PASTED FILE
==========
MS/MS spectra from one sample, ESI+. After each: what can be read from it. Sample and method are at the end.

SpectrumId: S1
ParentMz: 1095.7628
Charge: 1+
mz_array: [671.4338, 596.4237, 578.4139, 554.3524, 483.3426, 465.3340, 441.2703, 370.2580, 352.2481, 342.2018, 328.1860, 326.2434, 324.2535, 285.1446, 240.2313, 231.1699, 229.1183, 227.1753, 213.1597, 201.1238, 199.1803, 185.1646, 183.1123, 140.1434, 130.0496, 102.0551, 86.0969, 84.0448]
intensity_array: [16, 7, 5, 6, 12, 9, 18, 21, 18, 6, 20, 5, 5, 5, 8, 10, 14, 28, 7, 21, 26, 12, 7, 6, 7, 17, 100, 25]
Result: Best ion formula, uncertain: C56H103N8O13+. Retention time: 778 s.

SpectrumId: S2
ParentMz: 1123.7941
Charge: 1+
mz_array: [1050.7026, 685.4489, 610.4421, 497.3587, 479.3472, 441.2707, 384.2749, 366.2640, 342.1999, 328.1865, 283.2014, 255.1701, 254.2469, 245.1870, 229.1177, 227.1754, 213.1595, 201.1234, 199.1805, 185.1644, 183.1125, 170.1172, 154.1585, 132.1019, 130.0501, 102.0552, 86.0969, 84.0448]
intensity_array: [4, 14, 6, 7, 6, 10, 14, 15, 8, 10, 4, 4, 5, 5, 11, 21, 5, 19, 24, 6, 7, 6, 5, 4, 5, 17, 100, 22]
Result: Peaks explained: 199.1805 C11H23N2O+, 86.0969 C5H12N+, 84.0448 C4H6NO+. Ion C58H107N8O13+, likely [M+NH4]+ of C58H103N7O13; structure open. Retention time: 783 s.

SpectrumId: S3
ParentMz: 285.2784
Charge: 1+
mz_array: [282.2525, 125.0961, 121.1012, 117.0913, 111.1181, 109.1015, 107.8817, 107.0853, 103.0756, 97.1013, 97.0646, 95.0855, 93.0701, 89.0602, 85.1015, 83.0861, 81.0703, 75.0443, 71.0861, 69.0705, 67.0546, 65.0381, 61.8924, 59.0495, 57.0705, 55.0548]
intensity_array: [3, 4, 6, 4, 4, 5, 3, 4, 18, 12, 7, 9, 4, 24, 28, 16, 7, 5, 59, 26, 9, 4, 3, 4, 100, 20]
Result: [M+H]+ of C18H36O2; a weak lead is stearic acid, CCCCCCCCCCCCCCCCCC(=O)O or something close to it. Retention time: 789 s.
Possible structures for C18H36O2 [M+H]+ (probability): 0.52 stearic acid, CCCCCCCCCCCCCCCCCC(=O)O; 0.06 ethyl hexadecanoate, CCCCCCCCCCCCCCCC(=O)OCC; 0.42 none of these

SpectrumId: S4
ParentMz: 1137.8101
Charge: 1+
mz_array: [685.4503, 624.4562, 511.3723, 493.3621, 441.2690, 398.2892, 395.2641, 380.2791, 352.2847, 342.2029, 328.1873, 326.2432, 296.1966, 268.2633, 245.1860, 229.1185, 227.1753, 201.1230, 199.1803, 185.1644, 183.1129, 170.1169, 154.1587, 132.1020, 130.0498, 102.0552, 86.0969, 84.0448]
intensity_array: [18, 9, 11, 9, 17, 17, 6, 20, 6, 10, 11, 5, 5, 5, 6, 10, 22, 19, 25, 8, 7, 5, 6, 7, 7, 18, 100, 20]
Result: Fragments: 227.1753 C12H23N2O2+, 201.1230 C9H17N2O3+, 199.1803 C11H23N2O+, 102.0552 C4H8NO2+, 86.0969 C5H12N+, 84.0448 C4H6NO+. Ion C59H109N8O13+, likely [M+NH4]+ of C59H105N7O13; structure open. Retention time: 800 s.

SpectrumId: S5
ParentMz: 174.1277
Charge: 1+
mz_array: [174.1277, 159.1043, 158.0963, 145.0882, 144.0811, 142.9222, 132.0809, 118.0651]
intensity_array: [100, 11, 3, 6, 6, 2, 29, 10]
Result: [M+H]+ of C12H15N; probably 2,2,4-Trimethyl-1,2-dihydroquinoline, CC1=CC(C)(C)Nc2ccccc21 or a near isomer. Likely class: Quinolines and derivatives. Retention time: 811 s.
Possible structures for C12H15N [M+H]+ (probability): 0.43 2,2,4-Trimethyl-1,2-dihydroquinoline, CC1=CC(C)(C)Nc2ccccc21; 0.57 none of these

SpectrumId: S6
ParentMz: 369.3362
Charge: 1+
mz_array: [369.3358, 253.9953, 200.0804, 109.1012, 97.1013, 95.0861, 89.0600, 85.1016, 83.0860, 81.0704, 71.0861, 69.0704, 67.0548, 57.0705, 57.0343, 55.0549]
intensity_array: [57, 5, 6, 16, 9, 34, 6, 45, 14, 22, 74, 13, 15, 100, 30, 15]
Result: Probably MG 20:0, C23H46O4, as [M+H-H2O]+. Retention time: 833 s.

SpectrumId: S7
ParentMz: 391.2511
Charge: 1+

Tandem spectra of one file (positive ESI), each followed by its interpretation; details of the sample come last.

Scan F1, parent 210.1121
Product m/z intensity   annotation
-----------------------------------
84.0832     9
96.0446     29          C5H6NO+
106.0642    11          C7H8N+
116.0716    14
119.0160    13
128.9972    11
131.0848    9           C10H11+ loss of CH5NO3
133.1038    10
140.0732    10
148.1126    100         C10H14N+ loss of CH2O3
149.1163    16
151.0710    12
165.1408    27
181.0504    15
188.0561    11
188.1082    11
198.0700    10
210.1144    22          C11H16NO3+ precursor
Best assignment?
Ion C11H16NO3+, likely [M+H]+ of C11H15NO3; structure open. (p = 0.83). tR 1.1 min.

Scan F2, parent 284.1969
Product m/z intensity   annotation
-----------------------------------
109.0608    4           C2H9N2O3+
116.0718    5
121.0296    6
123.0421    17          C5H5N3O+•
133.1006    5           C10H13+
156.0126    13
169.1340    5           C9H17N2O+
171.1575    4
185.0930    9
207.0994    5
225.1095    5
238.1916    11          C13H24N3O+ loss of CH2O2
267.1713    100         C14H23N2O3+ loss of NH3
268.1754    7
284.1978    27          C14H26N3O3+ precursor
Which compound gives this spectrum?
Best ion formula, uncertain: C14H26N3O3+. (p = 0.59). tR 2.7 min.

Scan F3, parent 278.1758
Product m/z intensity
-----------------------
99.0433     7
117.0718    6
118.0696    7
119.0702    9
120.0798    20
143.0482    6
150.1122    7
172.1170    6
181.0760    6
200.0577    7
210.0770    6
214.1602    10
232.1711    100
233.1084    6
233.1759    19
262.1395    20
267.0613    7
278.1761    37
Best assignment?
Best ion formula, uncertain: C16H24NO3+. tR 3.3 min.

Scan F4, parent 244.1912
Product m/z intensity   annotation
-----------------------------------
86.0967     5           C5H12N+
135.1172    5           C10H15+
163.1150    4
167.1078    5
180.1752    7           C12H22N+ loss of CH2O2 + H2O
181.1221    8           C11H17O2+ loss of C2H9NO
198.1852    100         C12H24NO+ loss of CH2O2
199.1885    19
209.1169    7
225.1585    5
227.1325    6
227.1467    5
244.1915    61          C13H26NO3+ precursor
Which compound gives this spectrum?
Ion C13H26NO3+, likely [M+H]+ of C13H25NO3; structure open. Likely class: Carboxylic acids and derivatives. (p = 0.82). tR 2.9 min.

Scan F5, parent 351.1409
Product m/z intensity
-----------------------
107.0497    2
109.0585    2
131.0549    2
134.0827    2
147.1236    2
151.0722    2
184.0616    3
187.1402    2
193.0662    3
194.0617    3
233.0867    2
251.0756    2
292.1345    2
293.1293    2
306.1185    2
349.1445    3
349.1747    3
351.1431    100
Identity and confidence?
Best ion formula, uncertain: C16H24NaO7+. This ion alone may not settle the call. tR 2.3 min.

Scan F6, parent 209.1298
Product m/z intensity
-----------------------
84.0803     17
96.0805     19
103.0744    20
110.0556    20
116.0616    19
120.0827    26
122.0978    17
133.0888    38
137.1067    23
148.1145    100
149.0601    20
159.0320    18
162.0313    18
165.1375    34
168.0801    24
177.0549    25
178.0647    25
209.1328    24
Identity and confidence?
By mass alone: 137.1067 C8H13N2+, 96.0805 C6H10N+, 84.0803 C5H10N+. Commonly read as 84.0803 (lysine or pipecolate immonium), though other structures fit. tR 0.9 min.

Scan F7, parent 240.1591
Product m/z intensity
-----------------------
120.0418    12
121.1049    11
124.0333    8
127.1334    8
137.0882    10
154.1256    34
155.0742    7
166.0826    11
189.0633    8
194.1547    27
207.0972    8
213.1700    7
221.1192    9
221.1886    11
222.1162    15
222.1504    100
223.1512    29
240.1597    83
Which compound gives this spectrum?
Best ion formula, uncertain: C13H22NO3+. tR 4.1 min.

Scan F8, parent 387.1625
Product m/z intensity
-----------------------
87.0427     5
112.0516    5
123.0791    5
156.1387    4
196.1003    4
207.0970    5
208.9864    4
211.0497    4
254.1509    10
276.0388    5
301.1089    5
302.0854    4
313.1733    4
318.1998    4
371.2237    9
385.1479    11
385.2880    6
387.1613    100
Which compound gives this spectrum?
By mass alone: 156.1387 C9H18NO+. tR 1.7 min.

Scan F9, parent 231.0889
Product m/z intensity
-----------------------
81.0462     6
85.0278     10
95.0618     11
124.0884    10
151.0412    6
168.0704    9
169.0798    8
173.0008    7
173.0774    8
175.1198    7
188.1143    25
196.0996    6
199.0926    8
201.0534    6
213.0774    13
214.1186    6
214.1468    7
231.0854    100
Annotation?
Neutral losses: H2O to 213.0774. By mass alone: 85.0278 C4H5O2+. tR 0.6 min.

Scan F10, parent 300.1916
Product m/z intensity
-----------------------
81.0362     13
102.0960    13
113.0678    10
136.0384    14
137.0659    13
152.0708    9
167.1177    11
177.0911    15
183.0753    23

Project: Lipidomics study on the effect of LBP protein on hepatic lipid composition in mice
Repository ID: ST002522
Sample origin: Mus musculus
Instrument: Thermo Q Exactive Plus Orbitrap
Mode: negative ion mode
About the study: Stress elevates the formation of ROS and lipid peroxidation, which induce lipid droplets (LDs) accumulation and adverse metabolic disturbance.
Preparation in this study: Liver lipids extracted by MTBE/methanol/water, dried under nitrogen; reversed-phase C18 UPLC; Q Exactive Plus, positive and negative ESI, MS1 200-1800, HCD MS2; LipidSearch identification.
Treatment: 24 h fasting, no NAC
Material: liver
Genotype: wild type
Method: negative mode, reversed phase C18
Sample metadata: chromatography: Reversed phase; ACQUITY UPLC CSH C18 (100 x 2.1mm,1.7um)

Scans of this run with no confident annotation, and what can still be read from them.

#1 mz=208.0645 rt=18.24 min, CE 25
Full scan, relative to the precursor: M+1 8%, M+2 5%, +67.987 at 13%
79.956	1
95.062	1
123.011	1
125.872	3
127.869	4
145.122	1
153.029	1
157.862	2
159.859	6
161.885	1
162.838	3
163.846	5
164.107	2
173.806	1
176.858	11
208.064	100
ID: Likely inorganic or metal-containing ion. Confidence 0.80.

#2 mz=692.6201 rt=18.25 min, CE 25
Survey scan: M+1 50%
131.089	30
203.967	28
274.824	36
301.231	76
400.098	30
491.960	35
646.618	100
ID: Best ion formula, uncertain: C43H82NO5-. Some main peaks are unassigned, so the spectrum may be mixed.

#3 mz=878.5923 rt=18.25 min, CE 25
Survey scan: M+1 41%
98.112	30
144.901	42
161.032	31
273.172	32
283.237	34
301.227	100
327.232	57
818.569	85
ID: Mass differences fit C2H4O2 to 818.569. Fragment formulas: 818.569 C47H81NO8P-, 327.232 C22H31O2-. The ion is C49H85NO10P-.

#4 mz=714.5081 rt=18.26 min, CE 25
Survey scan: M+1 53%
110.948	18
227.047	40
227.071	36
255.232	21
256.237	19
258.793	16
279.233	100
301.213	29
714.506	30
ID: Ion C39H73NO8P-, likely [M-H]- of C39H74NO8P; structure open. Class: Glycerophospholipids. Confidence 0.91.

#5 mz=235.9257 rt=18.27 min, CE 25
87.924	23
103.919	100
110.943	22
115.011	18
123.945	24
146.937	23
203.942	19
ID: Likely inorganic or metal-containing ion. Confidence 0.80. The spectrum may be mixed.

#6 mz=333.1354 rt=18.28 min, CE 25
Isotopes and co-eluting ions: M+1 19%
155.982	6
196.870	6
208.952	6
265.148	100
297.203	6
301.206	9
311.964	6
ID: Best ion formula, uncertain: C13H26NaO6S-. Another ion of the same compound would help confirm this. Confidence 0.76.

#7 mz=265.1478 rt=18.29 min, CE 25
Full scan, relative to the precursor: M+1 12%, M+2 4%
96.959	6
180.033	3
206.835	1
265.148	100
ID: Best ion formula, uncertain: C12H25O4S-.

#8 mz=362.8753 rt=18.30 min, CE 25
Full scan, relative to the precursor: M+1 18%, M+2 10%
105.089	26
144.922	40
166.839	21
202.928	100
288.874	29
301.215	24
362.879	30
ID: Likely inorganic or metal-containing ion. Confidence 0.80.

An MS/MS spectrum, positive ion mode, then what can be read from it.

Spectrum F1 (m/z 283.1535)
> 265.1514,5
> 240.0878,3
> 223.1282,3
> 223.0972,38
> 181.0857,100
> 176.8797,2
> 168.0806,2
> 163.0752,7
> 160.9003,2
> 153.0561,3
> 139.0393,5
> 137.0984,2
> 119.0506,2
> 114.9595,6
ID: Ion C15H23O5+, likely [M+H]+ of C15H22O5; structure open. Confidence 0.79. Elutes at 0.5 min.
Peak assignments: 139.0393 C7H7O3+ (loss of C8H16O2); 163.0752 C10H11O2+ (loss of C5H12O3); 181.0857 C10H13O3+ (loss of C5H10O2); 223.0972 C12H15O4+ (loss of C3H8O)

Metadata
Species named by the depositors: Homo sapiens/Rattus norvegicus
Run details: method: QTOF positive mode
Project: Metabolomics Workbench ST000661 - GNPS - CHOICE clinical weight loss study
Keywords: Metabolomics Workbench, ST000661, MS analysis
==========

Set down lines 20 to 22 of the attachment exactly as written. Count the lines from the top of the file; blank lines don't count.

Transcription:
Possible structures for C18H36O2 [M+H]+ (probability): 0.52 stearic acid, CCCCCCCCCCCCCCCCCC(=O)O; 0.06 ethyl hexadecanoate, CCCCCCCCCCCCCCCC(=O)OCC; 0.42 none of these

SpectrumId: S4
ParentMz: 1137.8101